China is staring at a bigger-than-expected slowdown next year as credit shrinks, said an analyst who made her name warning about the dangers of the nation’s credit binge.
Total credit in the country, including lending to companies, has “absolutely collapsed” in 2018, according to Charlene Chu, a senior partner at Autonomous Research in Hong Kong. The estimate is a calculation by Chu, who adjusts official figures with elements she didn’t share.
“Even though we have been technically in an easing mode since July, we have not seen this transmitting,” Chu said in an interview with Bloomberg TV on Tuesday, referring to authorities’ cash injections into the economy. “We are not seeing any pickup in credit based on our measure and that’s not boding well for next year.”
The signs add to a “negative mix” for China, she said, in the face of an escalating trade war with the U.S. Chu sees China’s growth in gross domestic product slowing to the upper 5 percent range -- compared with 6.2 percent predicted for 2019 in a Bloomberg survey of economists -- but said officials won’t print a number below 6 percent.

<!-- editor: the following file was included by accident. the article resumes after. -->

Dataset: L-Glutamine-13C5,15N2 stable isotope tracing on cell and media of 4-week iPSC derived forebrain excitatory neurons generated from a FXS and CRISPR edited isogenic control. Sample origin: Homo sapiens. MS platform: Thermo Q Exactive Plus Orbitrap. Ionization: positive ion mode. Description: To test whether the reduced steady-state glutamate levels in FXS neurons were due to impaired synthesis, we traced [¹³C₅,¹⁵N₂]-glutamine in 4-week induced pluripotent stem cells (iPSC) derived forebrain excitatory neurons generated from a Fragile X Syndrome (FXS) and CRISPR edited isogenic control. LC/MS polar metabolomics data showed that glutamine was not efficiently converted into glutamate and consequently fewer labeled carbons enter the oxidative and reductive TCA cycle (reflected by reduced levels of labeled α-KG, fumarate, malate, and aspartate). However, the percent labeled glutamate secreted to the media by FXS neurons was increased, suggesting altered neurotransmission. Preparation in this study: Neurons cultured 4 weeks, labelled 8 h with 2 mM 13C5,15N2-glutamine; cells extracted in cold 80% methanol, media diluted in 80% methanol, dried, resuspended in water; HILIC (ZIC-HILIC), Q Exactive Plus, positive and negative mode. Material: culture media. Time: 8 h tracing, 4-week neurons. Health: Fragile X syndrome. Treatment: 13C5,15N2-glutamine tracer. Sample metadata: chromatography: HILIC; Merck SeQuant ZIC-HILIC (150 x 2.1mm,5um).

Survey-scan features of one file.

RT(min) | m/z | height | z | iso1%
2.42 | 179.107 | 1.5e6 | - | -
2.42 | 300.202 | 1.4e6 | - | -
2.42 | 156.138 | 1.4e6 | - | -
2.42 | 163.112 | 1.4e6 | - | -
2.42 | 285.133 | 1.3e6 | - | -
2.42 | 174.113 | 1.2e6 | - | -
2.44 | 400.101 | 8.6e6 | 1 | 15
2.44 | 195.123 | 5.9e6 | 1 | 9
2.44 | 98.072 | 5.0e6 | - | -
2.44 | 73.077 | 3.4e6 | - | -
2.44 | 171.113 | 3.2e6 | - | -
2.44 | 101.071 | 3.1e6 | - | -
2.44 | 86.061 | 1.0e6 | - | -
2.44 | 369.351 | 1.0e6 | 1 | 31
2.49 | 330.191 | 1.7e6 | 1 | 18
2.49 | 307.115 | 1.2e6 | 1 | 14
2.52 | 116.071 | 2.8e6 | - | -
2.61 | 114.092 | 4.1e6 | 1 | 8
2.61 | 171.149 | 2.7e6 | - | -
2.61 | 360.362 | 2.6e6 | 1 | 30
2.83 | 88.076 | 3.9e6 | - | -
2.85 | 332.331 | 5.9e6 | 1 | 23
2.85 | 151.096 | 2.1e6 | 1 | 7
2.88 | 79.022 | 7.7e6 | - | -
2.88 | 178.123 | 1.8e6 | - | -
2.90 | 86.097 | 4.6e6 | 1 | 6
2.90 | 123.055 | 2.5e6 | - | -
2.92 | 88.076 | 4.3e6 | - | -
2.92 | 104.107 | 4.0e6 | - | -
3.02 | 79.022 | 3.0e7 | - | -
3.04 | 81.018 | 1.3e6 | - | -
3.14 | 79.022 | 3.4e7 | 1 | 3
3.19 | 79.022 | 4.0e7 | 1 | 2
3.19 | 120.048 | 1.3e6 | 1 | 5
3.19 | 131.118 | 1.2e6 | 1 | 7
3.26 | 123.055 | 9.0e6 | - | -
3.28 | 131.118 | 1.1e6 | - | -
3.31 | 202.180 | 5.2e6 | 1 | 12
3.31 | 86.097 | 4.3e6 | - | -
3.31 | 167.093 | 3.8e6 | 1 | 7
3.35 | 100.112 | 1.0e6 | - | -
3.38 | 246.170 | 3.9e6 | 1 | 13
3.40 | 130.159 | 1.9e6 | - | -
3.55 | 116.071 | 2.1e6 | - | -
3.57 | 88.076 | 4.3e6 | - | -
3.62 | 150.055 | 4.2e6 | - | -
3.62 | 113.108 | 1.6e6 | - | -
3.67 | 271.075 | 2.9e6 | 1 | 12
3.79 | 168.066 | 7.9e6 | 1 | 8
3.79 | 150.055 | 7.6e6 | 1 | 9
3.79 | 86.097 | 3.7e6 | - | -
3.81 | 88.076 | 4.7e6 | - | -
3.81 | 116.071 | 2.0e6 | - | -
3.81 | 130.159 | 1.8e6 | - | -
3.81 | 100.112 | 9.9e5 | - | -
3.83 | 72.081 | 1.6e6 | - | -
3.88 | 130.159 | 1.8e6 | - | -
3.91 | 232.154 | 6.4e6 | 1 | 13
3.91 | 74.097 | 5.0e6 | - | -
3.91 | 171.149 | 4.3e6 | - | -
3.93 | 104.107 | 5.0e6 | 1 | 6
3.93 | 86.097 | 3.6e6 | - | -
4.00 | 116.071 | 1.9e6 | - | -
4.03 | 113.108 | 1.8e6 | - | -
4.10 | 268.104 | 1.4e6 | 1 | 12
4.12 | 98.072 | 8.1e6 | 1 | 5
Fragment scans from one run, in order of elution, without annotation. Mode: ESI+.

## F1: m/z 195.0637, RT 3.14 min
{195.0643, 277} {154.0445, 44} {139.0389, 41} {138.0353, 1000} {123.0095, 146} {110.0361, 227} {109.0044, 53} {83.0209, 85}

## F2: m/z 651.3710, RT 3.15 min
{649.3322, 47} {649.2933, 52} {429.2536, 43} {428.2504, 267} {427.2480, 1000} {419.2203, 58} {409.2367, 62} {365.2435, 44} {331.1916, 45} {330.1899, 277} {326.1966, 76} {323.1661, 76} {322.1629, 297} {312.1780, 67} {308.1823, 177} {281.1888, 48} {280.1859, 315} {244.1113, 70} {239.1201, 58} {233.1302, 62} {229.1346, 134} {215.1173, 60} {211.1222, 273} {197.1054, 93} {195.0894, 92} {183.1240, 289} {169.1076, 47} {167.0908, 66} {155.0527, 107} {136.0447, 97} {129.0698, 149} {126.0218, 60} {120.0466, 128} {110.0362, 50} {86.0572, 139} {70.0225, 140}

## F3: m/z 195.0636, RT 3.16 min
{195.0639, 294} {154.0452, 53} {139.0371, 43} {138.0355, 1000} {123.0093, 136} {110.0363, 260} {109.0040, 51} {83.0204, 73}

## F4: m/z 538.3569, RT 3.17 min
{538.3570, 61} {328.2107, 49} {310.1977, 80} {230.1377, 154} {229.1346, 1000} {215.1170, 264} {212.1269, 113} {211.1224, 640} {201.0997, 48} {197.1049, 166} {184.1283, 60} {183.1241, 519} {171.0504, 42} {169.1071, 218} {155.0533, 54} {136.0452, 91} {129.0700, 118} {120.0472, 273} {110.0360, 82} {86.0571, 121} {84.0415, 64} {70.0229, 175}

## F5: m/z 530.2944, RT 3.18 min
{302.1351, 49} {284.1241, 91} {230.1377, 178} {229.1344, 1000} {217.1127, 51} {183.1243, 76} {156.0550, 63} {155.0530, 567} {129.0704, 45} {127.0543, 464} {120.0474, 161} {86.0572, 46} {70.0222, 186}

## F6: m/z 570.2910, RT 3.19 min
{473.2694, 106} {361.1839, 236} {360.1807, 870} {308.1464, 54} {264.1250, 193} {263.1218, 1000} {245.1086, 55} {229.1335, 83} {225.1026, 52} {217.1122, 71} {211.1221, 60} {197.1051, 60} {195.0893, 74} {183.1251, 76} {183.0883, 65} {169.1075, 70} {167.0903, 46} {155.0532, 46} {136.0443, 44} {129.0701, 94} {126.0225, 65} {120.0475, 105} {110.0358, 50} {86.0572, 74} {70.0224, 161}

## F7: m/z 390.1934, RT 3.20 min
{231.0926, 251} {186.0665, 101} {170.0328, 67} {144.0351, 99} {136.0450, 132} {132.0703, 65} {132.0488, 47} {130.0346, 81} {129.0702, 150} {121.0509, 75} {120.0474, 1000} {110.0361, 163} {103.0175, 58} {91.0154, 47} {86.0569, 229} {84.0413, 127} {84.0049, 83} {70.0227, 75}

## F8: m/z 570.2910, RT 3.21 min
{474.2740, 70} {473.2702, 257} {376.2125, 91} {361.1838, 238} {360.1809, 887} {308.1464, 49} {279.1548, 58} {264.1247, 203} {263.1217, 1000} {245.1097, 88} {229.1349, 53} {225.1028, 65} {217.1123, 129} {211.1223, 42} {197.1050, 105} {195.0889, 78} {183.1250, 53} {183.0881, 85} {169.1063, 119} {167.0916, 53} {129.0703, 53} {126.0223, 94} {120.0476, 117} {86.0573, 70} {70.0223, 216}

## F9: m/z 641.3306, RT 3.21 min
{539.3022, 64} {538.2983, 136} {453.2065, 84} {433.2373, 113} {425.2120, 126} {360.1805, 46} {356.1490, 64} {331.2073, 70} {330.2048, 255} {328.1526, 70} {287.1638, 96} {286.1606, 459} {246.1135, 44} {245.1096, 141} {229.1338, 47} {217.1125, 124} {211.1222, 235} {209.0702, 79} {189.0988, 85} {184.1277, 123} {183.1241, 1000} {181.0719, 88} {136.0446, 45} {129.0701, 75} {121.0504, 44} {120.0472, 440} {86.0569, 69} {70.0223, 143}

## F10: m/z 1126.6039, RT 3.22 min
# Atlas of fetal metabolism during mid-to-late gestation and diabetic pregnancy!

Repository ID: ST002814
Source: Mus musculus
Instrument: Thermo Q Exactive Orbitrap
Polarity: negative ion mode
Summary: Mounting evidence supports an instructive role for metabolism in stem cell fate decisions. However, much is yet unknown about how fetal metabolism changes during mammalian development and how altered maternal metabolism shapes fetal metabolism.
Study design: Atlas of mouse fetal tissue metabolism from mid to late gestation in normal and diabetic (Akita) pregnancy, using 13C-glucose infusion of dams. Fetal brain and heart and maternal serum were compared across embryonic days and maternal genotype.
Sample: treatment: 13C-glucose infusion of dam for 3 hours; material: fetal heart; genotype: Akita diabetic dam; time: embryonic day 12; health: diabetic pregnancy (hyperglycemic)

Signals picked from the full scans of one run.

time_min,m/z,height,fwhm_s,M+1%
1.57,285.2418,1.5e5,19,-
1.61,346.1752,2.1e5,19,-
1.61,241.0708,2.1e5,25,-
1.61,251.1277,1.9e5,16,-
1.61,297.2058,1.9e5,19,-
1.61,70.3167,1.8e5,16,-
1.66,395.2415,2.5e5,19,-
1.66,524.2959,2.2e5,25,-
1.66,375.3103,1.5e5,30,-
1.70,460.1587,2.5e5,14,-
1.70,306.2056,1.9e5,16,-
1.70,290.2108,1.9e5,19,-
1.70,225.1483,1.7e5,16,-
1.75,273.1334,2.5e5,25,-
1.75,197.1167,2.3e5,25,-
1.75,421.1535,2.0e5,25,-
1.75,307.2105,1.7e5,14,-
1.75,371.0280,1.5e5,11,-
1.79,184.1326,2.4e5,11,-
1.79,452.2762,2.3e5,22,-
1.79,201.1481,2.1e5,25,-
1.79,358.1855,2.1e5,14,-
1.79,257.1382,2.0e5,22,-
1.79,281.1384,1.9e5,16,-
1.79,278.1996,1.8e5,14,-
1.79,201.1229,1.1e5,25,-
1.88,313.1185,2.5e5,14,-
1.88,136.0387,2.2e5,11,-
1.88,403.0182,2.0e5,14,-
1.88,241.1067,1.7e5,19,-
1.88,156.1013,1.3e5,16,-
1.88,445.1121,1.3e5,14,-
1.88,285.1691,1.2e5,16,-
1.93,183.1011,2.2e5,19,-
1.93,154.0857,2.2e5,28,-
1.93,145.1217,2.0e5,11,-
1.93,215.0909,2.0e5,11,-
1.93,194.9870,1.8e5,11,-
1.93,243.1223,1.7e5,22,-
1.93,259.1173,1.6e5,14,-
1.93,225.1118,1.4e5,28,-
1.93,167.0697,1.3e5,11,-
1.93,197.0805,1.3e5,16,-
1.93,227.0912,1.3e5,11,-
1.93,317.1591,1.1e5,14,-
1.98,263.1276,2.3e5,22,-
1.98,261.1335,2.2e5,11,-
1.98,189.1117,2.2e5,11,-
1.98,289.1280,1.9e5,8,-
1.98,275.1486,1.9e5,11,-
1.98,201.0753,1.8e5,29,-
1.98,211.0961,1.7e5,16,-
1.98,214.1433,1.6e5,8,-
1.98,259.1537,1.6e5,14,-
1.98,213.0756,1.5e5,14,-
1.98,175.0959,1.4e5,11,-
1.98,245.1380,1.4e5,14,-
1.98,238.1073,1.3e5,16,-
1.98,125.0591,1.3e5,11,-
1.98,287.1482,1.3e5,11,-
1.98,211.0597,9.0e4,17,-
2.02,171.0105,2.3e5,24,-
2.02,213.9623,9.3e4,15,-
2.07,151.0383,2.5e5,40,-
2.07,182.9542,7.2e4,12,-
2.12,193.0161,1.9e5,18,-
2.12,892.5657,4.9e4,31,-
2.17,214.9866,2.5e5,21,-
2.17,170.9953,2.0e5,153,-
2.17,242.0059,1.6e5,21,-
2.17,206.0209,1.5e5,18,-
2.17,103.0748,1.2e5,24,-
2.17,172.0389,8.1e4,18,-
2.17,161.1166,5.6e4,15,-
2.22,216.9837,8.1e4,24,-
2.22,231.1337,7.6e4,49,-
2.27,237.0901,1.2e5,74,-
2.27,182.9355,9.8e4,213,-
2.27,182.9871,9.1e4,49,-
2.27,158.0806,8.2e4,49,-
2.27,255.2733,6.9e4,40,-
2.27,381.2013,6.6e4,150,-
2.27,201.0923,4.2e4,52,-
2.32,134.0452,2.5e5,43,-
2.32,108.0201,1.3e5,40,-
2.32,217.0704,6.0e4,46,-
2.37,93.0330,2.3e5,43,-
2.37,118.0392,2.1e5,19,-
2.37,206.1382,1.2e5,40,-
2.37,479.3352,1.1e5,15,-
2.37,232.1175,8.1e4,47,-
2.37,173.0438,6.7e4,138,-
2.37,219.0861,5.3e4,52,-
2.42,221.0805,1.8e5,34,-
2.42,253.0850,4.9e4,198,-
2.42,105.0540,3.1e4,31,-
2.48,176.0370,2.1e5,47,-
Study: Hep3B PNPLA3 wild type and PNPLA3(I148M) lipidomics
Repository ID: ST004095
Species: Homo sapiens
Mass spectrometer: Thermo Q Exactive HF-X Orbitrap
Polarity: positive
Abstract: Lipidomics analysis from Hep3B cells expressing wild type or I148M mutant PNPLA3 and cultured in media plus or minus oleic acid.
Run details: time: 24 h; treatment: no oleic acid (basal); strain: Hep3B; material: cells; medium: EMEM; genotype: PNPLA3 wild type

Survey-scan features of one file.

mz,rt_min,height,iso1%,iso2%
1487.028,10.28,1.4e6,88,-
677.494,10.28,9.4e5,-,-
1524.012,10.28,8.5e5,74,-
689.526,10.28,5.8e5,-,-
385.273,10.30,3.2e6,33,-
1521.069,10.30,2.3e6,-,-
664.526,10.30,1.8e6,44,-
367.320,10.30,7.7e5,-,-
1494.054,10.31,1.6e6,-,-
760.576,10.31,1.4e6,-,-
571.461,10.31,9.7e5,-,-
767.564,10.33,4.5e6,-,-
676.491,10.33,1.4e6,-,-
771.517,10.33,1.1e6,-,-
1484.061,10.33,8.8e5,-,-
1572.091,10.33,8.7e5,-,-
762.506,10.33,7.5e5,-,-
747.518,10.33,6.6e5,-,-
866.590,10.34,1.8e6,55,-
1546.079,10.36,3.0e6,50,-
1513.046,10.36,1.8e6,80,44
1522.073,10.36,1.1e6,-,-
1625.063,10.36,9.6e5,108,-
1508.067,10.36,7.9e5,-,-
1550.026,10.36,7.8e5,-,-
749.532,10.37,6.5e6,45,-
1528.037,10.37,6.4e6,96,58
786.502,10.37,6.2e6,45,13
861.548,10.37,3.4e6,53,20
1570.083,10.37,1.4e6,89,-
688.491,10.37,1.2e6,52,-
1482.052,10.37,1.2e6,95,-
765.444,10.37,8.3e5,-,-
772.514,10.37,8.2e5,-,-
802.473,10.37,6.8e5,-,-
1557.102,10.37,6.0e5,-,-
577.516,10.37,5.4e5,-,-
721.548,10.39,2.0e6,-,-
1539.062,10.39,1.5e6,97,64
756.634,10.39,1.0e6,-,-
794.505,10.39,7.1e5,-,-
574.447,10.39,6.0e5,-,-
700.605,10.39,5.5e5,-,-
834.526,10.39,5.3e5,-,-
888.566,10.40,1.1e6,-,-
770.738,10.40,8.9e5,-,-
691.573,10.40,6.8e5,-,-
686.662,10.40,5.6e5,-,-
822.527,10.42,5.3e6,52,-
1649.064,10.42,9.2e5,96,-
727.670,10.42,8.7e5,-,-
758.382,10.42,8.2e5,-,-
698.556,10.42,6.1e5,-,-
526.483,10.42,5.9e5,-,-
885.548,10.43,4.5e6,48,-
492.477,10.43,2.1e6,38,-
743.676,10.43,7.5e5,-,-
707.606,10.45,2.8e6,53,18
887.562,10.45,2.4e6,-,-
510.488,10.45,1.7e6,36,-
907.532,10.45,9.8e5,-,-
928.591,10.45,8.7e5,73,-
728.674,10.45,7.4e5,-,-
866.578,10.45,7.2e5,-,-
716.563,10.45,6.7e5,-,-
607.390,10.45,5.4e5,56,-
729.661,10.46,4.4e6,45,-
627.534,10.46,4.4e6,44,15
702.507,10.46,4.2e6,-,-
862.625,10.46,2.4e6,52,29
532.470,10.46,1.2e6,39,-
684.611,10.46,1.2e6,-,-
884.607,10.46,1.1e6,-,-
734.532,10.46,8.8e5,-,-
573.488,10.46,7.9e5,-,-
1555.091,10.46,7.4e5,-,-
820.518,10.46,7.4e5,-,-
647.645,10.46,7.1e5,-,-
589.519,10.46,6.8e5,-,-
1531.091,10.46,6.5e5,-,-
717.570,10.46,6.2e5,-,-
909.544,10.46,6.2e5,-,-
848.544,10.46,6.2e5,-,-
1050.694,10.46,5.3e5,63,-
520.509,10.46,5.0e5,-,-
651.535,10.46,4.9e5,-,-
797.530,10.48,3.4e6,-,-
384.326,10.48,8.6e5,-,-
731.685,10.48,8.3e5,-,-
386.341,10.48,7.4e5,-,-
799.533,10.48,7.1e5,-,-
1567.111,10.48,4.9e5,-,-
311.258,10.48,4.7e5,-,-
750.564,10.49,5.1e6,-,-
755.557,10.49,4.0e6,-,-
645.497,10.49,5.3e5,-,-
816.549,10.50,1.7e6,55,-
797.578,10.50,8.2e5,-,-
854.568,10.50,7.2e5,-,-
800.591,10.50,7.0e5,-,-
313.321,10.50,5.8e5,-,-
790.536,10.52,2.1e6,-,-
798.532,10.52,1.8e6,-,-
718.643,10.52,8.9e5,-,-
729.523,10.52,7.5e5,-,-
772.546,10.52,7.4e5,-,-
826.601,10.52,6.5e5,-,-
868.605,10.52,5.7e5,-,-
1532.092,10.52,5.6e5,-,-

Chu’s remarks are in contrast to official data, which showed signs of improvement. Aggregate financing stood at 1.52 trillion yuan ($220 billion) in November, the People’s Bank of China said last week, higher than an estimated 1.35 trillion yuan in a Bloomberg survey and 728.8 billion yuan the prior month.
The government’s efforts to infuse cash and stoke demand aren’t gaining traction because they come on the heels of an intensive campaign to reduce risky financing, Chu said. It takes about four quarters for the slowdown in credit to reflect on earnings, she added.
“Our credit measure did not really start to fall off until the fourth quarter, particularly December of last year,” Chu said. “It’s really right around now that it should start biting.”